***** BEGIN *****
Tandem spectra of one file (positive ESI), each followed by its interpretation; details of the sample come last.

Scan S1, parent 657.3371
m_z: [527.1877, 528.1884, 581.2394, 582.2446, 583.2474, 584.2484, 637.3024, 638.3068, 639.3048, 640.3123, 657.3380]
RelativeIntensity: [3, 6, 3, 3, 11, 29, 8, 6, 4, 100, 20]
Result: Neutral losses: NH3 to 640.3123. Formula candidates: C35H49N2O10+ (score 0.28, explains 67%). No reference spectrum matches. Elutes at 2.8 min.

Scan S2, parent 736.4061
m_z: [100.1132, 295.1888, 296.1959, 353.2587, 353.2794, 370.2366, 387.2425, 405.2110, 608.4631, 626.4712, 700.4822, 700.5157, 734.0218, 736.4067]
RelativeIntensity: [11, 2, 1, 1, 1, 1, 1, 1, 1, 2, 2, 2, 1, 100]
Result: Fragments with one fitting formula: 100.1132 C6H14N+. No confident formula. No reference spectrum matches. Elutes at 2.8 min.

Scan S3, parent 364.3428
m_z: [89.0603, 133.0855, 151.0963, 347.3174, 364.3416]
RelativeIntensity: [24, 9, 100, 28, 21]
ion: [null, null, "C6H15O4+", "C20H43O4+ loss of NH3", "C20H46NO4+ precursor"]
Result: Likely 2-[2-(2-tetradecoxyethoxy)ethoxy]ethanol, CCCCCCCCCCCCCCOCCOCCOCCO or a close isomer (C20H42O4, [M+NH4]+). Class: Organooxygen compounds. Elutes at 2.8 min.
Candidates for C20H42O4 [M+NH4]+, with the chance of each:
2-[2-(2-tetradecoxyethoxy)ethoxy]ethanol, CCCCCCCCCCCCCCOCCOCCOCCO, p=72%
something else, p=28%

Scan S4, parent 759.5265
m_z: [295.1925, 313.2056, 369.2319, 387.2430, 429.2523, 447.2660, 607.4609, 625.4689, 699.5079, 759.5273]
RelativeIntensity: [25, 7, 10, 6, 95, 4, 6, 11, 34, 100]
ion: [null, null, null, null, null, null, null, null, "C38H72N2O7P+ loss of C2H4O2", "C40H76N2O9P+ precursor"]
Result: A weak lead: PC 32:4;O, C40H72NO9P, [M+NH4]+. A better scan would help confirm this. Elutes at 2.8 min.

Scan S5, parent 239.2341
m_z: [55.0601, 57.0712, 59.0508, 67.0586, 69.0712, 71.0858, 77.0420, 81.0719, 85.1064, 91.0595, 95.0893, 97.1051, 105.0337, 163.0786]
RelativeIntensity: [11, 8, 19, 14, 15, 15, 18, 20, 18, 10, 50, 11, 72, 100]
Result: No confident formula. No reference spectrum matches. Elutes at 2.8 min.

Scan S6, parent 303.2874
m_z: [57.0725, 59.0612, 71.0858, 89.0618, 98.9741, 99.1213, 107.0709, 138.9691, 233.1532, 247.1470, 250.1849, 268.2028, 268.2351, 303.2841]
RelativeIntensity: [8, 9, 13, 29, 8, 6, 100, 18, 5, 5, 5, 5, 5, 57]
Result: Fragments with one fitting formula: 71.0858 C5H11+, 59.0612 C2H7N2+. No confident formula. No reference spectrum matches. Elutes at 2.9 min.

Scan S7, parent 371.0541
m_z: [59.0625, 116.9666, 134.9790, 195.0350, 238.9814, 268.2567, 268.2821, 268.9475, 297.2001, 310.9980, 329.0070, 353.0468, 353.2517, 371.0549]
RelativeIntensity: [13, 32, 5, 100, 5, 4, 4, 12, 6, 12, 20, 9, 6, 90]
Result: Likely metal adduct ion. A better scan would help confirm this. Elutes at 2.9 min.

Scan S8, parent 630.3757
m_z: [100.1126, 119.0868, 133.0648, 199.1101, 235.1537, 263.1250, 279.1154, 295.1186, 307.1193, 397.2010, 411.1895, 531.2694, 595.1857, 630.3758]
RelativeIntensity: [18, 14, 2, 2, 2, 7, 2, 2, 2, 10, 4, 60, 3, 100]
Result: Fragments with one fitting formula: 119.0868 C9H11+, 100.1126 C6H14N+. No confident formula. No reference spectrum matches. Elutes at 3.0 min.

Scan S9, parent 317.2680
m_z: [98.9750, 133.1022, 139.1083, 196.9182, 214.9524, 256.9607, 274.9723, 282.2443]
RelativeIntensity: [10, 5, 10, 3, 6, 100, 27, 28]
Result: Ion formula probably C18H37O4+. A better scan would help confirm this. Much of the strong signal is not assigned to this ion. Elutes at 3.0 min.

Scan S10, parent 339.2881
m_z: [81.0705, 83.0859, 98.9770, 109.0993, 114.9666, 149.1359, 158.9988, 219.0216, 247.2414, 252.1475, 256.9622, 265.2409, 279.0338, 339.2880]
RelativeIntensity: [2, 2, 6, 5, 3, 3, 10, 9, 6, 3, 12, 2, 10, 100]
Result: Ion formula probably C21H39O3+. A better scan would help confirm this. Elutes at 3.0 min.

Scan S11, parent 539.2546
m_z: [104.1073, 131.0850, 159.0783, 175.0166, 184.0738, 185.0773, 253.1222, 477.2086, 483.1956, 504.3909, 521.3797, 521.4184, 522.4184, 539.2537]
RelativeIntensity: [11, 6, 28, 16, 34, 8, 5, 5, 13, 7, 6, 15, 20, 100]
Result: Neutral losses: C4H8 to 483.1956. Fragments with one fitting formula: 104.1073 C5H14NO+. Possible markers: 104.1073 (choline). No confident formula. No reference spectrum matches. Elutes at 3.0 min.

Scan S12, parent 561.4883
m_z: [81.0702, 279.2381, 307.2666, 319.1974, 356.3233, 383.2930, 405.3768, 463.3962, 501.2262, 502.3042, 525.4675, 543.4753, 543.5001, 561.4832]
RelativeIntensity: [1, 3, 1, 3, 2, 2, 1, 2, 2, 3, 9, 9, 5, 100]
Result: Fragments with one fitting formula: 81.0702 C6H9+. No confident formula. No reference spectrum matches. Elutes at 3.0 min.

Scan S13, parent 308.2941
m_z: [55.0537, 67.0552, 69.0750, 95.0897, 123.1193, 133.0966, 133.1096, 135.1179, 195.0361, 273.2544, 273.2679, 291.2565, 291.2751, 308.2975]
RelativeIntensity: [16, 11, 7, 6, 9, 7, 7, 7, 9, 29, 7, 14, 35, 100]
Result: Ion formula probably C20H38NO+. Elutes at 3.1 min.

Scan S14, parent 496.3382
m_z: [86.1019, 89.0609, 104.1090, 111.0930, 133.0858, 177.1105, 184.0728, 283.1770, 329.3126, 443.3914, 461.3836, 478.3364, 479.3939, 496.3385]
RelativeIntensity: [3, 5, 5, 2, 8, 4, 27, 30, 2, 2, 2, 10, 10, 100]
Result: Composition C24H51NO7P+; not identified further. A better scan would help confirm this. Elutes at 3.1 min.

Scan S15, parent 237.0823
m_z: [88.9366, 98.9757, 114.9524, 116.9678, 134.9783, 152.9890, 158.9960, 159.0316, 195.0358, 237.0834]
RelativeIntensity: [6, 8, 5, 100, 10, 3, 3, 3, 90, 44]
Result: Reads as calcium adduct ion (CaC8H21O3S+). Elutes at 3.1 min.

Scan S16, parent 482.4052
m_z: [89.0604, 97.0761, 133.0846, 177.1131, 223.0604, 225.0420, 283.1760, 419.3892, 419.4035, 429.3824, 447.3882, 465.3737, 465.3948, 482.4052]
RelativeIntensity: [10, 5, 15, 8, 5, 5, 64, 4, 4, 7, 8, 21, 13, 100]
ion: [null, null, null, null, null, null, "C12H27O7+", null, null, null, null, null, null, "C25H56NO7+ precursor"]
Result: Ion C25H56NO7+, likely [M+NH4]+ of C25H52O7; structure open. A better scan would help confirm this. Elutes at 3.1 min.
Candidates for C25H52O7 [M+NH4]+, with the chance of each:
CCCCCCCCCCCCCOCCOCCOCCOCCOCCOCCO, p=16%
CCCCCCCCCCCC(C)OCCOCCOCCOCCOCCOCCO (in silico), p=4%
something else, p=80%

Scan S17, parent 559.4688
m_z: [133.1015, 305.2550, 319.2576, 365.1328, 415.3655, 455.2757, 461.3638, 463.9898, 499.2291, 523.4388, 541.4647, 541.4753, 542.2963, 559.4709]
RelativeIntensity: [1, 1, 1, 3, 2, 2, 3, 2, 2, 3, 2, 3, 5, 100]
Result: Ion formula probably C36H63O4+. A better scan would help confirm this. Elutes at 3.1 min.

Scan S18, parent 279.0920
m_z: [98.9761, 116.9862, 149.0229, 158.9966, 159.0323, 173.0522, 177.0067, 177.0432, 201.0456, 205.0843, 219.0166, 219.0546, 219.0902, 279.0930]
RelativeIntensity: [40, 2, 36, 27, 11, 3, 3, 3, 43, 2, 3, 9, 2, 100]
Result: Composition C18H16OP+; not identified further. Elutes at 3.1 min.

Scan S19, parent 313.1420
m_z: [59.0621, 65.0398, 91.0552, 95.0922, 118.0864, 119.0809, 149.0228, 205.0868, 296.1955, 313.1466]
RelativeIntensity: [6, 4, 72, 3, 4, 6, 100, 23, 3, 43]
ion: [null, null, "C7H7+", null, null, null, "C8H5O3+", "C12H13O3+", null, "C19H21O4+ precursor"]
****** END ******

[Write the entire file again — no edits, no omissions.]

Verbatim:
Tandem spectra of one file (positive ESI), each followed by its interpretation; details of the sample come last.

Scan S1, parent 657.3371
m_z: [527.1877, 528.1884, 581.2394, 582.2446, 583.2474, 584.2484, 637.3024, 638.3068, 639.3048, 640.3123, 657.3380]
RelativeIntensity: [3, 6, 3, 3, 11, 29, 8, 6, 4, 100, 20]
Result: Neutral losses: NH3 to 640.3123. Formula candidates: C35H49N2O10+ (score 0.28, explains 67%). No reference spectrum matches. Elutes at 2.8 min.

Scan S2, parent 736.4061
m_z: [100.1132, 295.1888, 296.1959, 353.2587, 353.2794, 370.2366, 387.2425, 405.2110, 608.4631, 626.4712, 700.4822, 700.5157, 734.0218, 736.4067]
RelativeIntensity: [11, 2, 1, 1, 1, 1, 1, 1, 1, 2, 2, 2, 1, 100]
Result: Fragments with one fitting formula: 100.1132 C6H14N+. No confident formula. No reference spectrum matches. Elutes at 2.8 min.

Scan S3, parent 364.3428
m_z: [89.0603, 133.0855, 151.0963, 347.3174, 364.3416]
RelativeIntensity: [24, 9, 100, 28, 21]
ion: [null, null, "C6H15O4+", "C20H43O4+ loss of NH3", "C20H46NO4+ precursor"]
Result: Likely 2-[2-(2-tetradecoxyethoxy)ethoxy]ethanol, CCCCCCCCCCCCCCOCCOCCOCCO or a close isomer (C20H42O4, [M+NH4]+). Class: Organooxygen compounds. Elutes at 2.8 min.
Candidates for C20H42O4 [M+NH4]+, with the chance of each:
2-[2-(2-tetradecoxyethoxy)ethoxy]ethanol, CCCCCCCCCCCCCCOCCOCCOCCO, p=72%
something else, p=28%

Scan S4, parent 759.5265
m_z: [295.1925, 313.2056, 369.2319, 387.2430, 429.2523, 447.2660, 607.4609, 625.4689, 699.5079, 759.5273]
RelativeIntensity: [25, 7, 10, 6, 95, 4, 6, 11, 34, 100]
ion: [null, null, null, null, null, null, null, null, "C38H72N2O7P+ loss of C2H4O2", "C40H76N2O9P+ precursor"]
Result: A weak lead: PC 32:4;O, C40H72NO9P, [M+NH4]+. A better scan would help confirm this. Elutes at 2.8 min.

Scan S5, parent 239.2341
m_z: [55.0601, 57.0712, 59.0508, 67.0586, 69.0712, 71.0858, 77.0420, 81.0719, 85.1064, 91.0595, 95.0893, 97.1051, 105.0337, 163.0786]
RelativeIntensity: [11, 8, 19, 14, 15, 15, 18, 20, 18, 10, 50, 11, 72, 100]
Result: No confident formula. No reference spectrum matches. Elutes at 2.8 min.

Scan S6, parent 303.2874
m_z: [57.0725, 59.0612, 71.0858, 89.0618, 98.9741, 99.1213, 107.0709, 138.9691, 233.1532, 247.1470, 250.1849, 268.2028, 268.2351, 303.2841]
RelativeIntensity: [8, 9, 13, 29, 8, 6, 100, 18, 5, 5, 5, 5, 5, 57]
Result: Fragments with one fitting formula: 71.0858 C5H11+, 59.0612 C2H7N2+. No confident formula. No reference spectrum matches. Elutes at 2.9 min.

Scan S7, parent 371.0541
m_z: [59.0625, 116.9666, 134.9790, 195.0350, 238.9814, 268.2567, 268.2821, 268.9475, 297.2001, 310.9980, 329.0070, 353.0468, 353.2517, 371.0549]
RelativeIntensity: [13, 32, 5, 100, 5, 4, 4, 12, 6, 12, 20, 9, 6, 90]
Result: Likely metal adduct ion. A better scan would help confirm this. Elutes at 2.9 min.

Scan S8, parent 630.3757
m_z: [100.1126, 119.0868, 133.0648, 199.1101, 235.1537, 263.1250, 279.1154, 295.1186, 307.1193, 397.2010, 411.1895, 531.2694, 595.1857, 630.3758]
RelativeIntensity: [18, 14, 2, 2, 2, 7, 2, 2, 2, 10, 4, 60, 3, 100]
Result: Fragments with one fitting formula: 119.0868 C9H11+, 100.1126 C6H14N+. No confident formula. No reference spectrum matches. Elutes at 3.0 min.

Scan S9, parent 317.2680
m_z: [98.9750, 133.1022, 139.1083, 196.9182, 214.9524, 256.9607, 274.9723, 282.2443]
RelativeIntensity: [10, 5, 10, 3, 6, 100, 27, 28]
Result: Ion formula probably C18H37O4+. A better scan would help confirm this. Much of the strong signal is not assigned to this ion. Elutes at 3.0 min.

Scan S10, parent 339.2881
m_z: [81.0705, 83.0859, 98.9770, 109.0993, 114.9666, 149.1359, 158.9988, 219.0216, 247.2414, 252.1475, 256.9622, 265.2409, 279.0338, 339.2880]
RelativeIntensity: [2, 2, 6, 5, 3, 3, 10, 9, 6, 3, 12, 2, 10, 100]
Result: Ion formula probably C21H39O3+. A better scan would help confirm this. Elutes at 3.0 min.

Scan S11, parent 539.2546
m_z: [104.1073, 131.0850, 159.0783, 175.0166, 184.0738, 185.0773, 253.1222, 477.2086, 483.1956, 504.3909, 521.3797, 521.4184, 522.4184, 539.2537]
RelativeIntensity: [11, 6, 28, 16, 34, 8, 5, 5, 13, 7, 6, 15, 20, 100]
Result: Neutral losses: C4H8 to 483.1956. Fragments with one fitting formula: 104.1073 C5H14NO+. Possible markers: 104.1073 (choline). No confident formula. No reference spectrum matches. Elutes at 3.0 min.

Scan S12, parent 561.4883
m_z: [81.0702, 279.2381, 307.2666, 319.1974, 356.3233, 383.2930, 405.3768, 463.3962, 501.2262, 502.3042, 525.4675, 543.4753, 543.5001, 561.4832]
RelativeIntensity: [1, 3, 1, 3, 2, 2, 1, 2, 2, 3, 9, 9, 5, 100]
Result: Fragments with one fitting formula: 81.0702 C6H9+. No confident formula. No reference spectrum matches. Elutes at 3.0 min.

Scan S13, parent 308.2941
m_z: [55.0537, 67.0552, 69.0750, 95.0897, 123.1193, 133.0966, 133.1096, 135.1179, 195.0361, 273.2544, 273.2679, 291.2565, 291.2751, 308.2975]
RelativeIntensity: [16, 11, 7, 6, 9, 7, 7, 7, 9, 29, 7, 14, 35, 100]
Result: Ion formula probably C20H38NO+. Elutes at 3.1 min.

Scan S14, parent 496.3382
m_z: [86.1019, 89.0609, 104.1090, 111.0930, 133.0858, 177.1105, 184.0728, 283.1770, 329.3126, 443.3914, 461.3836, 478.3364, 479.3939, 496.3385]
RelativeIntensity: [3, 5, 5, 2, 8, 4, 27, 30, 2, 2, 2, 10, 10, 100]
Result: Composition C24H51NO7P+; not identified further. A better scan would help confirm this. Elutes at 3.1 min.

Scan S15, parent 237.0823
m_z: [88.9366, 98.9757, 114.9524, 116.9678, 134.9783, 152.9890, 158.9960, 159.0316, 195.0358, 237.0834]
RelativeIntensity: [6, 8, 5, 100, 10, 3, 3, 3, 90, 44]
Result: Reads as calcium adduct ion (CaC8H21O3S+). Elutes at 3.1 min.

Scan S16, parent 482.4052
m_z: [89.0604, 97.0761, 133.0846, 177.1131, 223.0604, 225.0420, 283.1760, 419.3892, 419.4035, 429.3824, 447.3882, 465.3737, 465.3948, 482.4052]
RelativeIntensity: [10, 5, 15, 8, 5, 5, 64, 4, 4, 7, 8, 21, 13, 100]
ion: [null, null, null, null, null, null, "C12H27O7+", null, null, null, null, null, null, "C25H56NO7+ precursor"]
Result: Ion C25H56NO7+, likely [M+NH4]+ of C25H52O7; structure open. A better scan would help confirm this. Elutes at 3.1 min.
Candidates for C25H52O7 [M+NH4]+, with the chance of each:
CCCCCCCCCCCCCOCCOCCOCCOCCOCCOCCO, p=16%
CCCCCCCCCCCC(C)OCCOCCOCCOCCOCCOCCO (in silico), p=4%
something else, p=80%

Scan S17, parent 559.4688
m_z: [133.1015, 305.2550, 319.2576, 365.1328, 415.3655, 455.2757, 461.3638, 463.9898, 499.2291, 523.4388, 541.4647, 541.4753, 542.2963, 559.4709]
RelativeIntensity: [1, 1, 1, 3, 2, 2, 3, 2, 2, 3, 2, 3, 5, 100]
Result: Ion formula probably C36H63O4+. A better scan would help confirm this. Elutes at 3.1 min.

Scan S18, parent 279.0920
m_z: [98.9761, 116.9862, 149.0229, 158.9966, 159.0323, 173.0522, 177.0067, 177.0432, 201.0456, 205.0843, 219.0166, 219.0546, 219.0902, 279.0930]
RelativeIntensity: [40, 2, 36, 27, 11, 3, 3, 3, 43, 2, 3, 9, 2, 100]
Result: Composition C18H16OP+; not identified further. Elutes at 3.1 min.

Scan S19, parent 313.1420
m_z: [59.0621, 65.0398, 91.0552, 95.0922, 118.0864, 119.0809, 149.0228, 205.0868, 296.1955, 313.1466]
RelativeIntensity: [6, 4, 72, 3, 4, 6, 100, 23, 3, 43]
ion: [null, null, "C7H7+", null, null, null, "C8H5O3+", "C12H13O3+", null, "C19H21O4+ precursor"]